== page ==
Augusta, Ga.—A church building in Augusta, Ga., with ties to the birth of the Southern Baptist Convention has been condemned by city officials.
The structure, located at the corner of Eighth Avenue and Greene Street, served as the home for First Baptist Church in Augusta from 1902 until the 1970s, according to WAGT 26.
Following up on reports that homeless individuals were sleeping on its front porch, a city inspector noticed plaster falling from the ceiling in the sanctuary and a small prayer group meeting in a room heated by a propane burner, a code violation.
The building is not the one where the SBC was founded, pointed out Georgia Baptist Convention archivist Charles Jones, though the previous building was on the same location. FBC Augusta relocated to the western side of the city in the 1970s, with its old building being sold into private ownership and eventually becoming an independent, non-accredited Bible institute.
The congregation is no longer affiliated with the Southern Baptist Convention.
“First Baptist’s founder was W.T. Brantley, who later became pastor of First Baptist Church in Philadelphia and purchased The Index from Luther Rice and sold it to Jesse Mercer in 1833,” he stated of the congregation’s importance in the history of Southern and Georgia Baptists.
Jones also noted Lancing Burrows, a pastor in the 1890s who was instrumental in establishing the Baptist Young People’s Union into SBC life. “This was later renamed Training Union, then Church Training before becoming Discipleship Training. In that time many viewed it with great skepticism (but) it was foundational to the development of Baptist leadership in the 20th century. Next to Sunday School it’s been the most important educational development in Baptist life.”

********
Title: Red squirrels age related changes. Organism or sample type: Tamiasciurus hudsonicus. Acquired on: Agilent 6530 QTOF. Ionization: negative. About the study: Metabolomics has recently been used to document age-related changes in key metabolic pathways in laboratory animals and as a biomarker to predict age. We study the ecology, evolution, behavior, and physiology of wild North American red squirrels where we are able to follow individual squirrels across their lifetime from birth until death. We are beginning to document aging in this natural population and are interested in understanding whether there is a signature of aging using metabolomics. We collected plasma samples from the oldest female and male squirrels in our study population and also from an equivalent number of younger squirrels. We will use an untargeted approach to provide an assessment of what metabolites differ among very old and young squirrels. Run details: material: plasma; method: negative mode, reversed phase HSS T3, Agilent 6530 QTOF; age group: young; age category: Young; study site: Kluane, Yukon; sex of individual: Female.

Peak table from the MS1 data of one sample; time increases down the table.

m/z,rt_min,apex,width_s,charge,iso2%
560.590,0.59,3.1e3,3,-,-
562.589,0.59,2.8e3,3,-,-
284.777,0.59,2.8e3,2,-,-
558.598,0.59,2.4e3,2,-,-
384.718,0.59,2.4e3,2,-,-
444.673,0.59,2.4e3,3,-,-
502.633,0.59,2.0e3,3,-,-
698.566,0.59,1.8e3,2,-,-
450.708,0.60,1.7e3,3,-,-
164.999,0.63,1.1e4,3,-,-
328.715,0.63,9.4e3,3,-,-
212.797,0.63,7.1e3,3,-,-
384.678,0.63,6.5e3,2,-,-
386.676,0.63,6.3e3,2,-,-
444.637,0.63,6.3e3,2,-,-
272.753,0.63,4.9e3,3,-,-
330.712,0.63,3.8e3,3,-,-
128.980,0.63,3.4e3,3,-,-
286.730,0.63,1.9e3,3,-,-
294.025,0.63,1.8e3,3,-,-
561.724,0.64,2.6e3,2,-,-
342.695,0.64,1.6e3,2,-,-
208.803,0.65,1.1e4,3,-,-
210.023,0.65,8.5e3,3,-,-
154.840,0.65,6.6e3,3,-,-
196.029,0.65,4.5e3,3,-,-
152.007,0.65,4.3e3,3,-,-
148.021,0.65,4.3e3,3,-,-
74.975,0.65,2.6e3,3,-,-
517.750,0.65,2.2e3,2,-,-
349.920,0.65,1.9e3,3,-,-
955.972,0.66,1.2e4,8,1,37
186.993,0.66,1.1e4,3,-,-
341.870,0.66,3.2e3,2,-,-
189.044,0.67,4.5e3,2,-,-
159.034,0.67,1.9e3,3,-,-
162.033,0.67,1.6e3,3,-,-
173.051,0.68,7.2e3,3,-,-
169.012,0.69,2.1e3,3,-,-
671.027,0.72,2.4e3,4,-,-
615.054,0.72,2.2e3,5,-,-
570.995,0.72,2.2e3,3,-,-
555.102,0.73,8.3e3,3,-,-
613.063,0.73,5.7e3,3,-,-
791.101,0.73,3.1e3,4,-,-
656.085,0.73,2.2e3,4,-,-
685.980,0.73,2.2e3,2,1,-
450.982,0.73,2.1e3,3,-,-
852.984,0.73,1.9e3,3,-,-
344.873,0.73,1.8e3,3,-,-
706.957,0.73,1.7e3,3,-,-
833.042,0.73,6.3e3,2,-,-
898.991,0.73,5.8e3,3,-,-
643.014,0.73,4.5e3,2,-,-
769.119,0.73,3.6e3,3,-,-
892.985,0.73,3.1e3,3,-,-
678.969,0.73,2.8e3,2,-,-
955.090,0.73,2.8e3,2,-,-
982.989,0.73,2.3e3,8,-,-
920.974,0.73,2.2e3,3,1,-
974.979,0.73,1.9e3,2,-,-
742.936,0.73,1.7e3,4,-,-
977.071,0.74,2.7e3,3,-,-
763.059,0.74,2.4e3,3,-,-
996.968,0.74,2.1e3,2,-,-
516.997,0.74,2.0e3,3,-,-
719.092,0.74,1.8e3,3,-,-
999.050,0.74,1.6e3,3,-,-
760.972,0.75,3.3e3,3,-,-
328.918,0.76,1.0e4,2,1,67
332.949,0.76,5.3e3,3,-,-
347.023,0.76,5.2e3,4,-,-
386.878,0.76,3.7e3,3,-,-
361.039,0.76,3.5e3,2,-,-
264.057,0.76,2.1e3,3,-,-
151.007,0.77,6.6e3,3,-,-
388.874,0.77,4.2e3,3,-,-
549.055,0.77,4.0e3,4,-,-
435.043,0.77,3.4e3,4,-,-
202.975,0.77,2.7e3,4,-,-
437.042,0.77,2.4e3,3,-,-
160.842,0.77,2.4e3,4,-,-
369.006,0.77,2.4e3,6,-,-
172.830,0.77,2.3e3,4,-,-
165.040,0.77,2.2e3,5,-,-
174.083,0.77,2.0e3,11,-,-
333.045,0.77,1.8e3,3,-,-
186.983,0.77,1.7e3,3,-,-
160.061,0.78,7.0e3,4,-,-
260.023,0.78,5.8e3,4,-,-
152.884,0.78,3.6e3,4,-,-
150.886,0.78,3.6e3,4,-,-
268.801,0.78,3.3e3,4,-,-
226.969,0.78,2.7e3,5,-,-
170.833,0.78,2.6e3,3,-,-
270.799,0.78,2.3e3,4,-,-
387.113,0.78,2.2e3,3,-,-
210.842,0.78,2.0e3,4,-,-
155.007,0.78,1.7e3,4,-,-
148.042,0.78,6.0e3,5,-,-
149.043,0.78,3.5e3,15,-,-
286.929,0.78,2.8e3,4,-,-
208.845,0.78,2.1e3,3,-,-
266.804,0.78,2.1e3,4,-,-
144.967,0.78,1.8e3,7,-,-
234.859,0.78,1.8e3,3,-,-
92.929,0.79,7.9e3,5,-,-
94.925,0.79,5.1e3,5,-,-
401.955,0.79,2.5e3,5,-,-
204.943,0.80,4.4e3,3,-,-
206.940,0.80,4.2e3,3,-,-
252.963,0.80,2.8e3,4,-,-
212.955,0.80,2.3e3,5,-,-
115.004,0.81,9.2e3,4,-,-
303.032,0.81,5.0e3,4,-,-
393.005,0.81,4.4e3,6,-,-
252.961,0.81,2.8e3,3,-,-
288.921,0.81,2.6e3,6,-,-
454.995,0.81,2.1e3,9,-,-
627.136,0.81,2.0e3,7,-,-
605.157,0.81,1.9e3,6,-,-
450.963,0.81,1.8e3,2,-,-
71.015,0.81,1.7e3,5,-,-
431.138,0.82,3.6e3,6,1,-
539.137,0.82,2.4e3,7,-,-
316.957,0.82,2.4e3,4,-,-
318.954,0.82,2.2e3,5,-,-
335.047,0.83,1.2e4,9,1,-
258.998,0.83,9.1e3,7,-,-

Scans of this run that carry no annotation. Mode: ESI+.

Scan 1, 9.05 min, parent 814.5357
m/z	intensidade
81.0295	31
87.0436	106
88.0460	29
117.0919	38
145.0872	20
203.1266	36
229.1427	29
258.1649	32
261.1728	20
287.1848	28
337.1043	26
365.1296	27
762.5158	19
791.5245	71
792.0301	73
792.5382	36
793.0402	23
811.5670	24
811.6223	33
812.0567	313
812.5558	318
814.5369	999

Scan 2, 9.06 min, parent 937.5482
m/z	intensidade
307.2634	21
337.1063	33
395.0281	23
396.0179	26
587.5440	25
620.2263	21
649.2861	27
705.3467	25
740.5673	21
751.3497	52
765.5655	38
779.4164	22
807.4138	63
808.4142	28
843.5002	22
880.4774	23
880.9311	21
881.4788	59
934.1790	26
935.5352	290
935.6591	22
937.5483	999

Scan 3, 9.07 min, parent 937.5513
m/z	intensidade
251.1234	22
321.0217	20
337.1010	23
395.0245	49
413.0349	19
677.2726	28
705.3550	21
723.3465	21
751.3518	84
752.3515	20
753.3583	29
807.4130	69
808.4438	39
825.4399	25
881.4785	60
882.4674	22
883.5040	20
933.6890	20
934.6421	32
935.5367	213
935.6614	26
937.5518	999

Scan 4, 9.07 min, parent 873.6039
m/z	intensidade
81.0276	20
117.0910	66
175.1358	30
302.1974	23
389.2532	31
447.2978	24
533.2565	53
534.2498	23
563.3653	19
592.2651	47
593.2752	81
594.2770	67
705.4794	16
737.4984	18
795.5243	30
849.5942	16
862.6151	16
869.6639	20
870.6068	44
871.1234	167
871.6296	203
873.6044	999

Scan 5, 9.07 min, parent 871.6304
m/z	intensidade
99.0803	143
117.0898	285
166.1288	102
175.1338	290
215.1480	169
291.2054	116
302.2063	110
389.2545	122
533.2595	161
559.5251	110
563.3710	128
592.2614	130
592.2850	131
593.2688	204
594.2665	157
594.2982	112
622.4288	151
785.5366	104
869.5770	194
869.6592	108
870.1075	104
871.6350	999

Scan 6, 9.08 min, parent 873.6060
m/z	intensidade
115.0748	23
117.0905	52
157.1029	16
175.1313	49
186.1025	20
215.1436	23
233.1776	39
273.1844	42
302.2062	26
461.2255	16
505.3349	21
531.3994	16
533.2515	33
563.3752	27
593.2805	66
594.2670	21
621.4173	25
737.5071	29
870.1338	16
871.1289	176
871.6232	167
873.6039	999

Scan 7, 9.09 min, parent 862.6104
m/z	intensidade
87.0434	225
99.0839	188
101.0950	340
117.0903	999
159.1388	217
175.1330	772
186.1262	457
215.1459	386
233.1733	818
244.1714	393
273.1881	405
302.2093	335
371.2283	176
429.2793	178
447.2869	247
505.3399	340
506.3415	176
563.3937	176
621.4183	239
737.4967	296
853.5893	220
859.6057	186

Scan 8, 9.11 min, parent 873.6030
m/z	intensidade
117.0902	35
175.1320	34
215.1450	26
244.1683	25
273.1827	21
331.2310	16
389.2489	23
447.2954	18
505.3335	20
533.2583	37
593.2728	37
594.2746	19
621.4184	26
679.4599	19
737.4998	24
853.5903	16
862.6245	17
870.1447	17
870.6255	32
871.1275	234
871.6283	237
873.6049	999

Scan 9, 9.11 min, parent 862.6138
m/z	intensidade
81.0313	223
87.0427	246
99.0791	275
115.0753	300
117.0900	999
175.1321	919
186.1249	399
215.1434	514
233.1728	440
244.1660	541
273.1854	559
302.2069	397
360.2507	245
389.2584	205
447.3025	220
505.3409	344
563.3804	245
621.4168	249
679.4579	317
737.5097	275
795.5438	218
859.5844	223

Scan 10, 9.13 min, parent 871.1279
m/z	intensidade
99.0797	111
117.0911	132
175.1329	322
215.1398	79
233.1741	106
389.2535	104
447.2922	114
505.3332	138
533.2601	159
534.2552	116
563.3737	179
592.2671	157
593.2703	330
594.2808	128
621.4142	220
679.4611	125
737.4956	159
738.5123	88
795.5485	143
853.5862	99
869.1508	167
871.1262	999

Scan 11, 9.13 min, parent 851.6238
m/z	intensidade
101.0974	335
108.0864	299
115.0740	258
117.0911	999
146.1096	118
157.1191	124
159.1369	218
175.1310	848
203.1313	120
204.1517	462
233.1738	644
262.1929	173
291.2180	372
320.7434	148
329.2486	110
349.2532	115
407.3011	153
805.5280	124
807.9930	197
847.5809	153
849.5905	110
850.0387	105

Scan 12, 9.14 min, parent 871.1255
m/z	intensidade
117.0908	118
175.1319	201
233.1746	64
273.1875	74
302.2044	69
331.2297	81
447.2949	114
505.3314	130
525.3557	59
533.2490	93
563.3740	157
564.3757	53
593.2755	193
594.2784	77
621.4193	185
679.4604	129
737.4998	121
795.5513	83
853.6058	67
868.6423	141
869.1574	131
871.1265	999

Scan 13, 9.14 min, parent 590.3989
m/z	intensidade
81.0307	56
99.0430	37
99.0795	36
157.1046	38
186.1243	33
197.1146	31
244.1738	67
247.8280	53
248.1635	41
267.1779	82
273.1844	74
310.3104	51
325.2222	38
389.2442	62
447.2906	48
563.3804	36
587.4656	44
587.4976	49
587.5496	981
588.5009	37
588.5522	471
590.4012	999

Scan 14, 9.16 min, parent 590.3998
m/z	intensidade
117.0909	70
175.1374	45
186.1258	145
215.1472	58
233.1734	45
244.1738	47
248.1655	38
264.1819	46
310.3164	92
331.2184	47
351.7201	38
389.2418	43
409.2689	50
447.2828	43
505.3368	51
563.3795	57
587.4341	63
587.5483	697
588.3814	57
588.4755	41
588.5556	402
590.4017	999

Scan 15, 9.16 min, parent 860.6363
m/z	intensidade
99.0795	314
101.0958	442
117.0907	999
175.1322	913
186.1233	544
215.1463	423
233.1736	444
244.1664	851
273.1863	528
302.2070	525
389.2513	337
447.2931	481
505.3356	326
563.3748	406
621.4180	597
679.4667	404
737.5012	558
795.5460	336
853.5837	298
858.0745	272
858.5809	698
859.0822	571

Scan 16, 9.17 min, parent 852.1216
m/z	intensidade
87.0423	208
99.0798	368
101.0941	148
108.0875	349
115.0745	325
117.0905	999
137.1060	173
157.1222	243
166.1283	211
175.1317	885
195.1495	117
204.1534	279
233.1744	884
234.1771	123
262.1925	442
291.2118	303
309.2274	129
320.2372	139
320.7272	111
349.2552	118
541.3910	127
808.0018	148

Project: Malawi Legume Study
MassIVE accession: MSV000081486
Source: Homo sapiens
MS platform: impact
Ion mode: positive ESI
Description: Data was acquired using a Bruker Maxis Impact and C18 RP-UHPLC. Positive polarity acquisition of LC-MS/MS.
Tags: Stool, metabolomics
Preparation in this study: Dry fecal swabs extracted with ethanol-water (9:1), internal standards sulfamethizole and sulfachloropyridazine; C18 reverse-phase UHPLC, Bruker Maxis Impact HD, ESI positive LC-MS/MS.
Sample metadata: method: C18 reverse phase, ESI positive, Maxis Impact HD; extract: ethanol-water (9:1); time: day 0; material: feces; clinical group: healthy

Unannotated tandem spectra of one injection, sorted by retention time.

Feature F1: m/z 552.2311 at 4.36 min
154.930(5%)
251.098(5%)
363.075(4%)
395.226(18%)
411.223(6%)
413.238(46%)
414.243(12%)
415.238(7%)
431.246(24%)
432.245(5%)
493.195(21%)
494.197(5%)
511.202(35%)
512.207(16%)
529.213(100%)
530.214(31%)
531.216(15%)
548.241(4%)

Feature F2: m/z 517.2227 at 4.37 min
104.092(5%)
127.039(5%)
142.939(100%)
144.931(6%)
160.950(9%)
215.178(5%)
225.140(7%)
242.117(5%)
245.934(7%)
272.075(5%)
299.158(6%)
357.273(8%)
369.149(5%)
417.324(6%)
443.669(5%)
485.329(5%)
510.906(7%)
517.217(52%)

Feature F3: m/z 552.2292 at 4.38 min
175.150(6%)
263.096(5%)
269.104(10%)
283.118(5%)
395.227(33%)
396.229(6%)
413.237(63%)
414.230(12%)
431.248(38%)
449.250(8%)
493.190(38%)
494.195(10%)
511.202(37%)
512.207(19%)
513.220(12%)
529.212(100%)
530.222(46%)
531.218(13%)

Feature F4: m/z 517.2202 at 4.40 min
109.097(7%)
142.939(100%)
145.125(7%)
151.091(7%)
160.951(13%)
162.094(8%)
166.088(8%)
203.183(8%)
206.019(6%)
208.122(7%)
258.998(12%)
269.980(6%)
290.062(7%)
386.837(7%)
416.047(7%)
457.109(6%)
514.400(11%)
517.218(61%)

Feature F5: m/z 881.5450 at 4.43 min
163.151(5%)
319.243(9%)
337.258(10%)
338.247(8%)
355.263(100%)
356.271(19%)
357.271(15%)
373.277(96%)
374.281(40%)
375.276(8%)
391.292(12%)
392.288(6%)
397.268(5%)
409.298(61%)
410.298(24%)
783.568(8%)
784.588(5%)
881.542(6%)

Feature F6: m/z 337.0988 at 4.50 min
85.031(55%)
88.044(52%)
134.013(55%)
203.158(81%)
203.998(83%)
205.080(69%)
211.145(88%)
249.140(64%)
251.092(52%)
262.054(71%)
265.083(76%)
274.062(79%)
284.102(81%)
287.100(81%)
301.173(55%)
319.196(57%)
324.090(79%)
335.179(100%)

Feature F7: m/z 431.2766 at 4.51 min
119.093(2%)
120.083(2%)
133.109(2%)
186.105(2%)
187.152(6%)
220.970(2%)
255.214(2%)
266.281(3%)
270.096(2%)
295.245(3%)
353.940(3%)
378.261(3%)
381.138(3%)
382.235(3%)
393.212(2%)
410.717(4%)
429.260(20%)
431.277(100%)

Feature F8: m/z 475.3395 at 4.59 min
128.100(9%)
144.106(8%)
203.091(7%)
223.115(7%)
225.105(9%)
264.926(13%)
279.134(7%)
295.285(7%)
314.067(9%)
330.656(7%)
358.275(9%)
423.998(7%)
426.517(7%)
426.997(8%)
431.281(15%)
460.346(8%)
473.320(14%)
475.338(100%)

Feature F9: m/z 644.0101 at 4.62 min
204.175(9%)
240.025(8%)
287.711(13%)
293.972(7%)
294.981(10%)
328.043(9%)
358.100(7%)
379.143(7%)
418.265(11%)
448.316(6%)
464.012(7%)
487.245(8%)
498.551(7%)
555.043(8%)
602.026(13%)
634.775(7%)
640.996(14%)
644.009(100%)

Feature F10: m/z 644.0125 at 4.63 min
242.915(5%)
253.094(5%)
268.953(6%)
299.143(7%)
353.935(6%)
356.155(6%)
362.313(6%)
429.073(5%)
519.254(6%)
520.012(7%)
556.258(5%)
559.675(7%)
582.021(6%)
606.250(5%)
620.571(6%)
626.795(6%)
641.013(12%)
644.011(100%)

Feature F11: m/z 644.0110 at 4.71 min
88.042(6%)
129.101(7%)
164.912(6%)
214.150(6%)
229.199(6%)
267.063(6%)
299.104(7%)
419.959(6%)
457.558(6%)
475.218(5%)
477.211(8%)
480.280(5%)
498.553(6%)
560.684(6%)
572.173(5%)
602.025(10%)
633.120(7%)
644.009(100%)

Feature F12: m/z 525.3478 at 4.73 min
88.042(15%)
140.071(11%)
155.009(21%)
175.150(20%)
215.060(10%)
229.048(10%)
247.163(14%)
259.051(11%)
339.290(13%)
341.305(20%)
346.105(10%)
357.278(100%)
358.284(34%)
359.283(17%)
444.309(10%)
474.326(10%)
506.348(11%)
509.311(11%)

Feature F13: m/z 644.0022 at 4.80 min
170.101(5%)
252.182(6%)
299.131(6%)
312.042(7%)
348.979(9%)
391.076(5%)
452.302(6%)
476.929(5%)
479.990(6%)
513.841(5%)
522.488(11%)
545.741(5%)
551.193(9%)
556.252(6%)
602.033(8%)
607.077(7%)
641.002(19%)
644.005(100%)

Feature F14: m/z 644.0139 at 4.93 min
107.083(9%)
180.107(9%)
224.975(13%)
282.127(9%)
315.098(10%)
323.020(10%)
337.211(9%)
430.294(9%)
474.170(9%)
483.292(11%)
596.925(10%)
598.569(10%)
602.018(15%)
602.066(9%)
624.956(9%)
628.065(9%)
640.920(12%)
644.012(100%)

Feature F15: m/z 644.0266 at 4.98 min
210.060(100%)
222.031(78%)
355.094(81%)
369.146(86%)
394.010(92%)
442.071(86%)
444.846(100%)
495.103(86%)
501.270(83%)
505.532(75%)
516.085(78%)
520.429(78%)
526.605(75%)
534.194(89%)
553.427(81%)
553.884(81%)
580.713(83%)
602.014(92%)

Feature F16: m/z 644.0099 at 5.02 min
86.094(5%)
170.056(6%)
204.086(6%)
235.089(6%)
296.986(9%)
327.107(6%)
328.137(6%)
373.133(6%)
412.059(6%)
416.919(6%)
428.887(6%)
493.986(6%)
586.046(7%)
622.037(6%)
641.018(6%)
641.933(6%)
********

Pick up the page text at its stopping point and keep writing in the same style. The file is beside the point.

Another early pastor at FBC Augusta was Joseph G. Binney, Jones said. A native of Boston, Mass., Binney had served as pastor of First Baptist Church in Savannah before going to Burma as a missionary. He returned to the states due to his wife’s health and became FBC Augusta’s pastor, but later went back to Burma. Before doing so, however, he was instrumental in establishing a college in Richmond, Va., for the training of African-American pastors after the Civil War.
“The first language work beyond Indian missions in Georgia was a Chinese Sunday School class at First Baptist—a class that still exists,” Jones noted. “It had been targeted to Chinese immigrants and their descendants who, after the completion of the Continental Railroad, were brought to Augusta in the 1870s to help widen the Augusta Canal.” (BP)